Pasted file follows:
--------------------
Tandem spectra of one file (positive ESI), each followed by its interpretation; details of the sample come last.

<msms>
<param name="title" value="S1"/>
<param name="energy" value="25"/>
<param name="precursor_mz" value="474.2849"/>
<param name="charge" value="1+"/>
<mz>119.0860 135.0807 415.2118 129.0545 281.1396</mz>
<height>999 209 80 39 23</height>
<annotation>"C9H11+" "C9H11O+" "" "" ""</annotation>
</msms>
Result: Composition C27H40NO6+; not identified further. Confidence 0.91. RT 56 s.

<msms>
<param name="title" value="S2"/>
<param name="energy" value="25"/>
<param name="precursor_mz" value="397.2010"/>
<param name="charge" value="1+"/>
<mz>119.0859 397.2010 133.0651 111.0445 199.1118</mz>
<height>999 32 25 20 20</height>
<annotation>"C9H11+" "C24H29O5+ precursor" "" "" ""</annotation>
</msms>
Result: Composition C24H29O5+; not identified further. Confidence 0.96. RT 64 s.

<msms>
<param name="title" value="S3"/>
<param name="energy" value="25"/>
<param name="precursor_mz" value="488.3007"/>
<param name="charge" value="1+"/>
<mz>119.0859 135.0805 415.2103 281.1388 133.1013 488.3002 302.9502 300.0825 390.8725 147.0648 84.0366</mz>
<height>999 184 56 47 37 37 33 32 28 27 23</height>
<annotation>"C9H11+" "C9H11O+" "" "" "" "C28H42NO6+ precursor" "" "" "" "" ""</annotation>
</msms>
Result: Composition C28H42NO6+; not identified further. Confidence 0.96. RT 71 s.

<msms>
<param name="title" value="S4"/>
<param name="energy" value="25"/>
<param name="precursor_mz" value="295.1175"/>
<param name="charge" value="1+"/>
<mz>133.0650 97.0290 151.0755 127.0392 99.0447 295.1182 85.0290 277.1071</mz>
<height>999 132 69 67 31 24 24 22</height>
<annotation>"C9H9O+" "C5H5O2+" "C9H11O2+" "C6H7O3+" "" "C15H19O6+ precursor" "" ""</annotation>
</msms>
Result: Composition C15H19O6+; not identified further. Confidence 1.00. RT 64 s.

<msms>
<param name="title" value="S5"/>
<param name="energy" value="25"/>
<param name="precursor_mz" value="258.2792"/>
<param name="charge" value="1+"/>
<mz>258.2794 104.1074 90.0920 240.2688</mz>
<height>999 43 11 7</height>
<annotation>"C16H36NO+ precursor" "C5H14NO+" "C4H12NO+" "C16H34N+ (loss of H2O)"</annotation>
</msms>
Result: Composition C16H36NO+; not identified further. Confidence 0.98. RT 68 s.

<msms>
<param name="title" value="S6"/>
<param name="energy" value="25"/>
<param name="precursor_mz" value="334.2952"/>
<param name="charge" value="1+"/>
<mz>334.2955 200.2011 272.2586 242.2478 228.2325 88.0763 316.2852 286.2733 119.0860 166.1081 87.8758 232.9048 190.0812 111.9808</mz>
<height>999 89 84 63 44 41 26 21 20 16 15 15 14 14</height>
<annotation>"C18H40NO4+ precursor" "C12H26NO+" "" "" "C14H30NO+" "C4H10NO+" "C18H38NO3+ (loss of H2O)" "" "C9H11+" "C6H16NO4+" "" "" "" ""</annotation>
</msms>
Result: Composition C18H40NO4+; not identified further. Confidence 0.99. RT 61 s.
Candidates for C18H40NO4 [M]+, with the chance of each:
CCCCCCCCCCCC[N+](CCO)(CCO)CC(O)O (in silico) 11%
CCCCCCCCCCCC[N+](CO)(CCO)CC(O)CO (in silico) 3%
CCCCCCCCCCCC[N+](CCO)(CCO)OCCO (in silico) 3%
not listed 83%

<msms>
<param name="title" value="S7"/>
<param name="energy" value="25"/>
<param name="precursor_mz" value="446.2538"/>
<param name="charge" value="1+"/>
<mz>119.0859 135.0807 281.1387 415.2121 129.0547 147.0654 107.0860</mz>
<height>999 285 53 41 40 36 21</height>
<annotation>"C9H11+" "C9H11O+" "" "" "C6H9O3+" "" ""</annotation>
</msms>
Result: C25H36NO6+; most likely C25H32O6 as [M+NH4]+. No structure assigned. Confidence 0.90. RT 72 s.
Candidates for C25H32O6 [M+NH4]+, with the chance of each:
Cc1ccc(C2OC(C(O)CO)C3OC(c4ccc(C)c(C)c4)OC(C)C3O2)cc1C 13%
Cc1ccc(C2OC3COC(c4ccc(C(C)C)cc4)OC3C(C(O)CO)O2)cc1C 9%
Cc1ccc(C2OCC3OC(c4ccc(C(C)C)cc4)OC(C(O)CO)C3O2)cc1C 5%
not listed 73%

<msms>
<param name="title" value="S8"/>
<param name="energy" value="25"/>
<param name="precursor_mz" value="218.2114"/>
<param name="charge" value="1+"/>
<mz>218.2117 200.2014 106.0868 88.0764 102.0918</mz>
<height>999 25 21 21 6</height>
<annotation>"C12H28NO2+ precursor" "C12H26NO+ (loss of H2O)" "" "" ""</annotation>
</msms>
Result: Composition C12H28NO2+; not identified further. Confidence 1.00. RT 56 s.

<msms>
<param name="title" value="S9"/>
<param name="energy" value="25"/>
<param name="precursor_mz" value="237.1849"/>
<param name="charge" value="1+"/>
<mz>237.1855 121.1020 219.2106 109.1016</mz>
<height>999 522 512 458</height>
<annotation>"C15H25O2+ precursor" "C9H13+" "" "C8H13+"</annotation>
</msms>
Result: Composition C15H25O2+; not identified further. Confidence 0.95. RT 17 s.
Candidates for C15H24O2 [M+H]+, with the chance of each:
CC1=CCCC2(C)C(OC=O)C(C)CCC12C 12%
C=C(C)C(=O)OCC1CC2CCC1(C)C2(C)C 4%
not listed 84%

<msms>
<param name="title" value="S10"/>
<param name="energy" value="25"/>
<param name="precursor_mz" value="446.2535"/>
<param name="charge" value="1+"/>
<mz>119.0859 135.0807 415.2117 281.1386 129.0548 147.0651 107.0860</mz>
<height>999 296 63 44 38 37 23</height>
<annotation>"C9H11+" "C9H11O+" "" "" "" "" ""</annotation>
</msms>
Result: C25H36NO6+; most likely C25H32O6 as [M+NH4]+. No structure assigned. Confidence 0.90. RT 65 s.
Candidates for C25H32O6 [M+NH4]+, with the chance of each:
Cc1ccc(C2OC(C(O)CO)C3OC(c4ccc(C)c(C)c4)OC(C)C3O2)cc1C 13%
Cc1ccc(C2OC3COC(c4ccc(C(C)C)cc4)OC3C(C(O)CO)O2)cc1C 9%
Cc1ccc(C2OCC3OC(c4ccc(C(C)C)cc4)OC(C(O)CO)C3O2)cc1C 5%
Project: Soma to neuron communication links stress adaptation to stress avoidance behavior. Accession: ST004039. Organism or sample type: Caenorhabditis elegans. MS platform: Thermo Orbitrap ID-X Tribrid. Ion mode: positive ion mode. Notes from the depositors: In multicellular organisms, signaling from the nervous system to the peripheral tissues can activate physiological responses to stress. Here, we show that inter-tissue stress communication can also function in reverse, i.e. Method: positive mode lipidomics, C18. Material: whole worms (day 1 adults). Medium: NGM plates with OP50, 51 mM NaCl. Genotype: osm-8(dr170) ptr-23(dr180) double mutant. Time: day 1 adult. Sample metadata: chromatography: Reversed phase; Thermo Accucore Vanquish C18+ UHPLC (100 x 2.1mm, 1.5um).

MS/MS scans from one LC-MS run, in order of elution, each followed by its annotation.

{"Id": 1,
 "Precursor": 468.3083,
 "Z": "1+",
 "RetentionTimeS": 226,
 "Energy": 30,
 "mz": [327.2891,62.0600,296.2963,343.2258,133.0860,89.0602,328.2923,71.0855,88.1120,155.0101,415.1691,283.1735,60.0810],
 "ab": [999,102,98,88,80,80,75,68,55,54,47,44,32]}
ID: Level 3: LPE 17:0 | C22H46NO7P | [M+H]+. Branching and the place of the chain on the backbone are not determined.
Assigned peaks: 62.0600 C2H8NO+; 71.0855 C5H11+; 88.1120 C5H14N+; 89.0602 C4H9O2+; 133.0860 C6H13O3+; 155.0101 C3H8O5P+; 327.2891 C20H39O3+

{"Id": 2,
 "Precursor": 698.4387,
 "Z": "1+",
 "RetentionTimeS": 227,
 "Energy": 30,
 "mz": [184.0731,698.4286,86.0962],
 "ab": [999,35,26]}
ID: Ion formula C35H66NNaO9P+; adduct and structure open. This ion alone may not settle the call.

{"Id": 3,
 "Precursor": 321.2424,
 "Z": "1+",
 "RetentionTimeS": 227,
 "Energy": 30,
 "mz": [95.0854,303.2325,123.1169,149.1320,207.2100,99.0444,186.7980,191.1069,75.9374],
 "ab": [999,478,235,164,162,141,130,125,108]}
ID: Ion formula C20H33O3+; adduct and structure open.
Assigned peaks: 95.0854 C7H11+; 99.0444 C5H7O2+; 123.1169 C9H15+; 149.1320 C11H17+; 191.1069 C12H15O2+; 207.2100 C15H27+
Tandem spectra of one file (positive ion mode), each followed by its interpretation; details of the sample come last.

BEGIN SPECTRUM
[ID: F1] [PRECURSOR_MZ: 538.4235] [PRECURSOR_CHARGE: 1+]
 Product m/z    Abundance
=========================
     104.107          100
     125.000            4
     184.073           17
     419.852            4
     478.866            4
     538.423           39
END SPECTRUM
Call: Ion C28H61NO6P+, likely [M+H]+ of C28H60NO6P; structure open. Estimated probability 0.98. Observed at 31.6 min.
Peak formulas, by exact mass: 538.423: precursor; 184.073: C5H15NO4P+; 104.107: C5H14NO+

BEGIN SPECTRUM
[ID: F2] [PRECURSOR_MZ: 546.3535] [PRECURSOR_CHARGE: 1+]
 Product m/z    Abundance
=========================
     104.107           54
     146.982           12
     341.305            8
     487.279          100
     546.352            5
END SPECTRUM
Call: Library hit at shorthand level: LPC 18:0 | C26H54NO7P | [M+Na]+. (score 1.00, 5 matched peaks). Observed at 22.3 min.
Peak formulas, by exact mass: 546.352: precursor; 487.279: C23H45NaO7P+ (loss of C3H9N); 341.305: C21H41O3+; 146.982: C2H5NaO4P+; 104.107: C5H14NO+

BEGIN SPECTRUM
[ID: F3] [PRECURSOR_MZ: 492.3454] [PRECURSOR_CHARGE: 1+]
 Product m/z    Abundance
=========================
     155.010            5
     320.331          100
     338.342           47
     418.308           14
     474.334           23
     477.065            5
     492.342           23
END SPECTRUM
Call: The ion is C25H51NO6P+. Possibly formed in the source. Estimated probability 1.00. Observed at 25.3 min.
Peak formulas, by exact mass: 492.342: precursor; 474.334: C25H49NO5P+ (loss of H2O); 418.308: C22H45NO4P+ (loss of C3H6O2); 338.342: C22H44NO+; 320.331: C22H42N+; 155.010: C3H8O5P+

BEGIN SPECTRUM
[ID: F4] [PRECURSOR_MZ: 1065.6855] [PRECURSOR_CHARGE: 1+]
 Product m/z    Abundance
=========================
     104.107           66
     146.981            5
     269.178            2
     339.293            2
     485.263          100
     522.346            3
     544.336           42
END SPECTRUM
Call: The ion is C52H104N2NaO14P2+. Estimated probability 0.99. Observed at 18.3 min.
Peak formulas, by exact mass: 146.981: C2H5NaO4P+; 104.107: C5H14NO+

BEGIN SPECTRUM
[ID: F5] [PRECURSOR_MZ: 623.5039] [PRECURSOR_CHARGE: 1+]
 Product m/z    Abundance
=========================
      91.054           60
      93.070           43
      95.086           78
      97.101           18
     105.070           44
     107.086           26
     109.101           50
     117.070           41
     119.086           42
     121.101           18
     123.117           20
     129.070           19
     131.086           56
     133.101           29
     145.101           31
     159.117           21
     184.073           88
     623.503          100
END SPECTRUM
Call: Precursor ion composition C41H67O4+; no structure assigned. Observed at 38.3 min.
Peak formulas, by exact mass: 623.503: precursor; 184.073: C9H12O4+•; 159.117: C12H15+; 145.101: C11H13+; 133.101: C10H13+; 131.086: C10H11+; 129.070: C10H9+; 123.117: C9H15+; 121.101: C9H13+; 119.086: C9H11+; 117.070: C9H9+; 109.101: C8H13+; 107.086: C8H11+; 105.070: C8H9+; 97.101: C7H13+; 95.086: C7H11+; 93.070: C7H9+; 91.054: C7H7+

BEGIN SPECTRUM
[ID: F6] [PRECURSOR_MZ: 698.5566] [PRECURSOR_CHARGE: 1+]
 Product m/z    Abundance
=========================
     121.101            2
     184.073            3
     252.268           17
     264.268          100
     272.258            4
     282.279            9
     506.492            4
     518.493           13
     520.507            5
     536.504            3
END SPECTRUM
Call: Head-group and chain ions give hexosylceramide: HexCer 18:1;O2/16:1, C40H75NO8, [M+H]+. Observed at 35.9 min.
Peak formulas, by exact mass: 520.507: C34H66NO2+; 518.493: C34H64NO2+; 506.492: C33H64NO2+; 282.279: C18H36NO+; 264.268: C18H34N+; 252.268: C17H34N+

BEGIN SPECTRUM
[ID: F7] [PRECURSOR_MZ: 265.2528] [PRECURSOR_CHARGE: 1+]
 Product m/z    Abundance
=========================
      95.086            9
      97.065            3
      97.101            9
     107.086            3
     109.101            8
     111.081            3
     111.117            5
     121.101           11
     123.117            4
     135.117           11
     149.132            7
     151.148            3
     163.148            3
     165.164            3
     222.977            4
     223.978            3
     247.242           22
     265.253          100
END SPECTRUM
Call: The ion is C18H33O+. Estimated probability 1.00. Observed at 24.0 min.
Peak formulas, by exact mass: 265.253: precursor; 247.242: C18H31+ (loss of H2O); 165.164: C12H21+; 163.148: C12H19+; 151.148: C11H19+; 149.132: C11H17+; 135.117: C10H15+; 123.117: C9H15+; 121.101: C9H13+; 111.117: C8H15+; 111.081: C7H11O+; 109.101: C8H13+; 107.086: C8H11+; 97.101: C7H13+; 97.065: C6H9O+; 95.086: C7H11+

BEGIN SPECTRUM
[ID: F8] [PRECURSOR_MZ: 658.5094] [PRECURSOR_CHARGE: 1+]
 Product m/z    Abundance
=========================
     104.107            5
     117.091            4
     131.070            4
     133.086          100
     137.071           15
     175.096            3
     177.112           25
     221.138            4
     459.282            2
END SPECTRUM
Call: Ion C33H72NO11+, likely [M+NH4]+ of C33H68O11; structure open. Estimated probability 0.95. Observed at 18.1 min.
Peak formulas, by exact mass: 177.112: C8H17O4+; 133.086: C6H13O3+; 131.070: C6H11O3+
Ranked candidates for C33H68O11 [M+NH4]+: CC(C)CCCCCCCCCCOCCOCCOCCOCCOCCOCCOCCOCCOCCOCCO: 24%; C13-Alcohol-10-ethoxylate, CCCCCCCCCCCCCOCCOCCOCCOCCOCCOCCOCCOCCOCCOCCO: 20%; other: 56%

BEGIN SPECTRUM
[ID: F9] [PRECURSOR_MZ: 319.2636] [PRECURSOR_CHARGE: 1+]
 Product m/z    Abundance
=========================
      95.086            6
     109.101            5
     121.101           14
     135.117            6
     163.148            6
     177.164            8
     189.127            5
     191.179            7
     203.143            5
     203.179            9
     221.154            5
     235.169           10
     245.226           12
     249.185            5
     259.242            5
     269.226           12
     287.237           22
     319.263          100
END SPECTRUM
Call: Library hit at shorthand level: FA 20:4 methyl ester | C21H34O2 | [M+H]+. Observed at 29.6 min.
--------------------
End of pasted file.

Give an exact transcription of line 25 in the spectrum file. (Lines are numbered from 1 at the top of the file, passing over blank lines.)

<param name="precursor_mz" value="488.3007"/>